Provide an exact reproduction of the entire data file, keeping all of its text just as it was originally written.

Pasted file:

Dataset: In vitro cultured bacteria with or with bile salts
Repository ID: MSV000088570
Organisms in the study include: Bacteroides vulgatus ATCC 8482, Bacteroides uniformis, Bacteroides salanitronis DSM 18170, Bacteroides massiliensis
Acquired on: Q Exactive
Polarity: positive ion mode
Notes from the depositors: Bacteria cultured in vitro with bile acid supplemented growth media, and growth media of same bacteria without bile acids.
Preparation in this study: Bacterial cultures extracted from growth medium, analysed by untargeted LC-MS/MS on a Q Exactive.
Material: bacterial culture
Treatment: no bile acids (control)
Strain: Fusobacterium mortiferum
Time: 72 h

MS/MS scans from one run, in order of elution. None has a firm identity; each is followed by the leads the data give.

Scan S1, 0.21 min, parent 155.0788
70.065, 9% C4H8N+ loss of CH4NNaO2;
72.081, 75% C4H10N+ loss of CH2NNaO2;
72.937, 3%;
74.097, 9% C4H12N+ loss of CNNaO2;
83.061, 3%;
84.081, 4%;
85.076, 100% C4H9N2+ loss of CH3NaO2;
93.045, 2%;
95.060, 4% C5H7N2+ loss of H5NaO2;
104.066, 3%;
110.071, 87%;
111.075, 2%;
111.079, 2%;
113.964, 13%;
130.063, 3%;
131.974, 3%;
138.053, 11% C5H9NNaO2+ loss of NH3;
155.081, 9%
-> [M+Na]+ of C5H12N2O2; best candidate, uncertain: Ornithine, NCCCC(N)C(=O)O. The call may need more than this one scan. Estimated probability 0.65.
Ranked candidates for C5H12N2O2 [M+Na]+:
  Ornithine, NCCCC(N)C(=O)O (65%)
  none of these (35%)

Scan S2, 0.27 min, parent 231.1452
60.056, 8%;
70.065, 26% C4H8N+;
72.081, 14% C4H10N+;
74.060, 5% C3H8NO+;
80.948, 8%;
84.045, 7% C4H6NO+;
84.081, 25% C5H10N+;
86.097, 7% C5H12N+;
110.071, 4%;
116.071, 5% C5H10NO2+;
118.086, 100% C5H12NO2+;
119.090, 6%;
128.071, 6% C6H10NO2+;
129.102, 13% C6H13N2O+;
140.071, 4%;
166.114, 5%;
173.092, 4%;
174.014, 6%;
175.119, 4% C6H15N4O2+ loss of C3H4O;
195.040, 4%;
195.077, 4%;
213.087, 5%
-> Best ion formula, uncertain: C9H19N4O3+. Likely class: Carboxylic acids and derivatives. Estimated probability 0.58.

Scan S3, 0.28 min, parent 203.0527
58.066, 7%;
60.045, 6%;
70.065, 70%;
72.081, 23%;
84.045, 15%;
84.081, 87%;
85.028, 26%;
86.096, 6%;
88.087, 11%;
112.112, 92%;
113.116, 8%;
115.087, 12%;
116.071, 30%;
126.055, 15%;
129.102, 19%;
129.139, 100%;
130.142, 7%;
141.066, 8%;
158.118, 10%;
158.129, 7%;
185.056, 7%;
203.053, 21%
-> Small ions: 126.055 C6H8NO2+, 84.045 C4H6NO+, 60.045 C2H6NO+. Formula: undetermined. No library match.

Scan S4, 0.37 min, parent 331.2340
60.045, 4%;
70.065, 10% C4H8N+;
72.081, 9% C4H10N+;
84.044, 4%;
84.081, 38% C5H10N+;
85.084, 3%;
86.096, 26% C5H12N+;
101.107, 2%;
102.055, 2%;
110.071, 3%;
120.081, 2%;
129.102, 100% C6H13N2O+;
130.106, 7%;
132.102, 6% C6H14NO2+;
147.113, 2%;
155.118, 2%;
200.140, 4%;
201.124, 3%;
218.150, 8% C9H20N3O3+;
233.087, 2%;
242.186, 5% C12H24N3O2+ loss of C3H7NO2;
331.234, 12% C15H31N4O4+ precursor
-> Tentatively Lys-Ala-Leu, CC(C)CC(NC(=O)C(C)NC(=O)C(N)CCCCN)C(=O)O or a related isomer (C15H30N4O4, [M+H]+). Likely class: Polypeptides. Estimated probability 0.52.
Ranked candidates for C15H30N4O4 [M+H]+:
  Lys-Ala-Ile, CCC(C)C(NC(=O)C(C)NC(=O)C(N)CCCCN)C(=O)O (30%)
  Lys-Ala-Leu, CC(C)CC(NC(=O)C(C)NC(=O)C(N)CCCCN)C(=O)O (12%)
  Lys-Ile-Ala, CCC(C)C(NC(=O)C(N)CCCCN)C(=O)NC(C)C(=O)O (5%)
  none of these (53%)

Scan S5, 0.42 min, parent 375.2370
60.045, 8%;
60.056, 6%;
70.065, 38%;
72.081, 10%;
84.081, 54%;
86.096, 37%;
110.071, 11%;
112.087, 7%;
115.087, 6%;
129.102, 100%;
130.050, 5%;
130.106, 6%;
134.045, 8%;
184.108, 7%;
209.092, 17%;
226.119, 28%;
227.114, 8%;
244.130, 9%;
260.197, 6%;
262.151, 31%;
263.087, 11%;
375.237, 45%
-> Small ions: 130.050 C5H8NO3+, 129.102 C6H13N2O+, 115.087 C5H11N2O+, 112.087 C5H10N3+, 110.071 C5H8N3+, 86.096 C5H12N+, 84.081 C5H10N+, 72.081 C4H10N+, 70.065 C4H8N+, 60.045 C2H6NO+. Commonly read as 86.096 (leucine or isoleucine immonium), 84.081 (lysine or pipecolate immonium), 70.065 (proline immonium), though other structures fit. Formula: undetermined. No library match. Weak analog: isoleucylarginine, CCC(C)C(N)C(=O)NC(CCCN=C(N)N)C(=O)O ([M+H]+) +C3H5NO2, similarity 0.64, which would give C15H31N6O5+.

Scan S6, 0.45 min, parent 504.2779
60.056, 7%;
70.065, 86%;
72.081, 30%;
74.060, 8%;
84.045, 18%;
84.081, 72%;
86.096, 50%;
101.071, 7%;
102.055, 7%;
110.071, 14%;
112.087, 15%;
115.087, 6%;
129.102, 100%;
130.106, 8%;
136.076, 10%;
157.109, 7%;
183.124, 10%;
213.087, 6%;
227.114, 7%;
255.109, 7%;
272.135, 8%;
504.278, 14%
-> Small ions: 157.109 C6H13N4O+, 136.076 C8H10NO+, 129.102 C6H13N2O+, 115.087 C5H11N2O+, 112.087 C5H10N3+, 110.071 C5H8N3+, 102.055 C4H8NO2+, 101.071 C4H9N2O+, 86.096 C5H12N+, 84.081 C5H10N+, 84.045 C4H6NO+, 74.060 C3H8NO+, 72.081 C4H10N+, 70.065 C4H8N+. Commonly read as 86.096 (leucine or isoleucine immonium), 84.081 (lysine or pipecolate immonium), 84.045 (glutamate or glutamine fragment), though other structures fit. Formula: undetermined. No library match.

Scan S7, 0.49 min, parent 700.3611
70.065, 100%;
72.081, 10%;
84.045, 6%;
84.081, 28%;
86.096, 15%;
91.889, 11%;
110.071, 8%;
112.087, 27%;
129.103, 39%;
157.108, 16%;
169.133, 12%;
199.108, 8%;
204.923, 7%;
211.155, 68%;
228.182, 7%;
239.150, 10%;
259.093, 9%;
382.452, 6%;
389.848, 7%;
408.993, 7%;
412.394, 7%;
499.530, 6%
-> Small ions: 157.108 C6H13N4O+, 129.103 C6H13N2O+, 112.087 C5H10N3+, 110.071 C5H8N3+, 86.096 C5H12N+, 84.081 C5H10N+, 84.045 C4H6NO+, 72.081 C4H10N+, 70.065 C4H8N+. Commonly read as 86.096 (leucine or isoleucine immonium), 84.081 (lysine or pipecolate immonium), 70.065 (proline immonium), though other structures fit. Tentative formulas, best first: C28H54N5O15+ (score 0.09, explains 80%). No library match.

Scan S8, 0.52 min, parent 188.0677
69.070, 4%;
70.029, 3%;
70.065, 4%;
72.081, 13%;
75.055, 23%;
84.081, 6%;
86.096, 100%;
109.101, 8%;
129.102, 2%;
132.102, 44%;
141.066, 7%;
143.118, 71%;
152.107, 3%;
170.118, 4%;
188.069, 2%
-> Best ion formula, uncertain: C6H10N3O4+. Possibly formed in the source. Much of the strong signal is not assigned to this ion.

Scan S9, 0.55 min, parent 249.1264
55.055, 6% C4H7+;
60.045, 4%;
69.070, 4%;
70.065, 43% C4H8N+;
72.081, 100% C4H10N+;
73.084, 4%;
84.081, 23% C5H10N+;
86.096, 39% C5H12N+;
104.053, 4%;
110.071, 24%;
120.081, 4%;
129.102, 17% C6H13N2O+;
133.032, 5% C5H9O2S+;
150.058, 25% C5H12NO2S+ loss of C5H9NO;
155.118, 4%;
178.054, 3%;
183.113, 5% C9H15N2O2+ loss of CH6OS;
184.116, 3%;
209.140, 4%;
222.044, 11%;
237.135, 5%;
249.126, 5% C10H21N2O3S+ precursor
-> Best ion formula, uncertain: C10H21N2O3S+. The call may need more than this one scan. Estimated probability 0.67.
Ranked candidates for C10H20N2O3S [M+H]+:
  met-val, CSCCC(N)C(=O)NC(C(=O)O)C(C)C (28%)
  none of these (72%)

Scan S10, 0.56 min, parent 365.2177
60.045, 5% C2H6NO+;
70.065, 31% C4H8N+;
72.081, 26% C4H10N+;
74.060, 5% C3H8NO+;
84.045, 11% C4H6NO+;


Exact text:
Dataset: In vitro cultured bacteria with or with bile salts
Repository ID: MSV000088570
Organisms in the study include: Bacteroides vulgatus ATCC 8482, Bacteroides uniformis, Bacteroides salanitronis DSM 18170, Bacteroides massiliensis
Acquired on: Q Exactive
Polarity: positive ion mode
Notes from the depositors: Bacteria cultured in vitro with bile acid supplemented growth media, and growth media of same bacteria without bile acids.
Preparation in this study: Bacterial cultures extracted from growth medium, analysed by untargeted LC-MS/MS on a Q Exactive.
Material: bacterial culture
Treatment: no bile acids (control)
Strain: Fusobacterium mortiferum
Time: 72 h

MS/MS scans from one run, in order of elution. None has a firm identity; each is followed by the leads the data give.

Scan S1, 0.21 min, parent 155.0788
70.065, 9% C4H8N+ loss of CH4NNaO2;
72.081, 75% C4H10N+ loss of CH2NNaO2;
72.937, 3%;
74.097, 9% C4H12N+ loss of CNNaO2;
83.061, 3%;
84.081, 4%;
85.076, 100% C4H9N2+ loss of CH3NaO2;
93.045, 2%;
95.060, 4% C5H7N2+ loss of H5NaO2;
104.066, 3%;
110.071, 87%;
111.075, 2%;
111.079, 2%;
113.964, 13%;
130.063, 3%;
131.974, 3%;
138.053, 11% C5H9NNaO2+ loss of NH3;
155.081, 9%
-> [M+Na]+ of C5H12N2O2; best candidate, uncertain: Ornithine, NCCCC(N)C(=O)O. The call may need more than this one scan. Estimated probability 0.65.
Ranked candidates for C5H12N2O2 [M+Na]+:
  Ornithine, NCCCC(N)C(=O)O (65%)
  none of these (35%)

Scan S2, 0.27 min, parent 231.1452
60.056, 8%;
70.065, 26% C4H8N+;
72.081, 14% C4H10N+;
74.060, 5% C3H8NO+;
80.948, 8%;
84.045, 7% C4H6NO+;
84.081, 25% C5H10N+;
86.097, 7% C5H12N+;
110.071, 4%;
116.071, 5% C5H10NO2+;
118.086, 100% C5H12NO2+;
119.090, 6%;
128.071, 6% C6H10NO2+;
129.102, 13% C6H13N2O+;
140.071, 4%;
166.114, 5%;
173.092, 4%;
174.014, 6%;
175.119, 4% C6H15N4O2+ loss of C3H4O;
195.040, 4%;
195.077, 4%;
213.087, 5%
-> Best ion formula, uncertain: C9H19N4O3+. Likely class: Carboxylic acids and derivatives. Estimated probability 0.58.

Scan S3, 0.28 min, parent 203.0527
58.066, 7%;
60.045, 6%;
70.065, 70%;
72.081, 23%;
84.045, 15%;
84.081, 87%;
85.028, 26%;
86.096, 6%;
88.087, 11%;
112.112, 92%;
113.116, 8%;
115.087, 12%;
116.071, 30%;
126.055, 15%;
129.102, 19%;
129.139, 100%;
130.142, 7%;
141.066, 8%;
158.118, 10%;
158.129, 7%;
185.056, 7%;
203.053, 21%
-> Small ions: 126.055 C6H8NO2+, 84.045 C4H6NO+, 60.045 C2H6NO+. Formula: undetermined. No library match.

Scan S4, 0.37 min, parent 331.2340
60.045, 4%;
70.065, 10% C4H8N+;
72.081, 9% C4H10N+;
84.044, 4%;
84.081, 38% C5H10N+;
85.084, 3%;
86.096, 26% C5H12N+;
101.107, 2%;
102.055, 2%;
110.071, 3%;
120.081, 2%;
129.102, 100% C6H13N2O+;
130.106, 7%;
132.102, 6% C6H14NO2+;
147.113, 2%;
155.118, 2%;
200.140, 4%;
201.124, 3%;
218.150, 8% C9H20N3O3+;
233.087, 2%;
242.186, 5% C12H24N3O2+ loss of C3H7NO2;
331.234, 12% C15H31N4O4+ precursor
-> Tentatively Lys-Ala-Leu, CC(C)CC(NC(=O)C(C)NC(=O)C(N)CCCCN)C(=O)O or a related isomer (C15H30N4O4, [M+H]+). Likely class: Polypeptides. Estimated probability 0.52.
Ranked candidates for C15H30N4O4 [M+H]+:
  Lys-Ala-Ile, CCC(C)C(NC(=O)C(C)NC(=O)C(N)CCCCN)C(=O)O (30%)
  Lys-Ala-Leu, CC(C)CC(NC(=O)C(C)NC(=O)C(N)CCCCN)C(=O)O (12%)
  Lys-Ile-Ala, CCC(C)C(NC(=O)C(N)CCCCN)C(=O)NC(C)C(=O)O (5%)
  none of these (53%)

Scan S5, 0.42 min, parent 375.2370
60.045, 8%;
60.056, 6%;
70.065, 38%;
72.081, 10%;
84.081, 54%;
86.096, 37%;
110.071, 11%;
112.087, 7%;
115.087, 6%;
129.102, 100%;
130.050, 5%;
130.106, 6%;
134.045, 8%;
184.108, 7%;
209.092, 17%;
226.119, 28%;
227.114, 8%;
244.130, 9%;
260.197, 6%;
262.151, 31%;
263.087, 11%;
375.237, 45%
-> Small ions: 130.050 C5H8NO3+, 129.102 C6H13N2O+, 115.087 C5H11N2O+, 112.087 C5H10N3+, 110.071 C5H8N3+, 86.096 C5H12N+, 84.081 C5H10N+, 72.081 C4H10N+, 70.065 C4H8N+, 60.045 C2H6NO+. Commonly read as 86.096 (leucine or isoleucine immonium), 84.081 (lysine or pipecolate immonium), 70.065 (proline immonium), though other structures fit. Formula: undetermined. No library match. Weak analog: isoleucylarginine, CCC(C)C(N)C(=O)NC(CCCN=C(N)N)C(=O)O ([M+H]+) +C3H5NO2, similarity 0.64, which would give C15H31N6O5+.

Scan S6, 0.45 min, parent 504.2779
60.056, 7%;
70.065, 86%;
72.081, 30%;
74.060, 8%;
84.045, 18%;
84.081, 72%;
86.096, 50%;
101.071, 7%;
102.055, 7%;
110.071, 14%;
112.087, 15%;
115.087, 6%;
129.102, 100%;
130.106, 8%;
136.076, 10%;
157.109, 7%;
183.124, 10%;
213.087, 6%;
227.114, 7%;
255.109, 7%;
272.135, 8%;
504.278, 14%
-> Small ions: 157.109 C6H13N4O+, 136.076 C8H10NO+, 129.102 C6H13N2O+, 115.087 C5H11N2O+, 112.087 C5H10N3+, 110.071 C5H8N3+, 102.055 C4H8NO2+, 101.071 C4H9N2O+, 86.096 C5H12N+, 84.081 C5H10N+, 84.045 C4H6NO+, 74.060 C3H8NO+, 72.081 C4H10N+, 70.065 C4H8N+. Commonly read as 86.096 (leucine or isoleucine immonium), 84.081 (lysine or pipecolate immonium), 84.045 (glutamate or glutamine fragment), though other structures fit. Formula: undetermined. No library match.

Scan S7, 0.49 min, parent 700.3611
70.065, 100%;
72.081, 10%;
84.045, 6%;
84.081, 28%;
86.096, 15%;
91.889, 11%;
110.071, 8%;
112.087, 27%;
129.103, 39%;
157.108, 16%;
169.133, 12%;
199.108, 8%;
204.923, 7%;
211.155, 68%;
228.182, 7%;
239.150, 10%;
259.093, 9%;
382.452, 6%;
389.848, 7%;
408.993, 7%;
412.394, 7%;
499.530, 6%
-> Small ions: 157.108 C6H13N4O+, 129.103 C6H13N2O+, 112.087 C5H10N3+, 110.071 C5H8N3+, 86.096 C5H12N+, 84.081 C5H10N+, 84.045 C4H6NO+, 72.081 C4H10N+, 70.065 C4H8N+. Commonly read as 86.096 (leucine or isoleucine immonium), 84.081 (lysine or pipecolate immonium), 70.065 (proline immonium), though other structures fit. Tentative formulas, best first: C28H54N5O15+ (score 0.09, explains 80%). No library match.

Scan S8, 0.52 min, parent 188.0677
69.070, 4%;
70.029, 3%;
70.065, 4%;
72.081, 13%;
75.055, 23%;
84.081, 6%;
86.096, 100%;
109.101, 8%;
129.102, 2%;
132.102, 44%;
141.066, 7%;
143.118, 71%;
152.107, 3%;
170.118, 4%;
188.069, 2%
-> Best ion formula, uncertain: C6H10N3O4+. Possibly formed in the source. Much of the strong signal is not assigned to this ion.

Scan S9, 0.55 min, parent 249.1264
55.055, 6% C4H7+;
60.045, 4%;
69.070, 4%;
70.065, 43% C4H8N+;
72.081, 100% C4H10N+;
73.084, 4%;
84.081, 23% C5H10N+;
86.096, 39% C5H12N+;
104.053, 4%;
110.071, 24%;
120.081, 4%;
129.102, 17% C6H13N2O+;
133.032, 5% C5H9O2S+;
150.058, 25% C5H12NO2S+ loss of C5H9NO;
155.118, 4%;
178.054, 3%;
183.113, 5% C9H15N2O2+ loss of CH6OS;
184.116, 3%;
209.140, 4%;
222.044, 11%;
237.135, 5%;
249.126, 5% C10H21N2O3S+ precursor
-> Best ion formula, uncertain: C10H21N2O3S+. The call may need more than this one scan. Estimated probability 0.67.
Ranked candidates for C10H20N2O3S [M+H]+:
  met-val, CSCCC(N)C(=O)NC(C(=O)O)C(C)C (28%)
  none of these (72%)

Scan S10, 0.56 min, parent 365.2177
60.045, 5% C2H6NO+;
70.065, 31% C4H8N+;
72.081, 26% C4H10N+;
74.060, 5% C3H8NO+;
84.045, 11% C4H6NO+;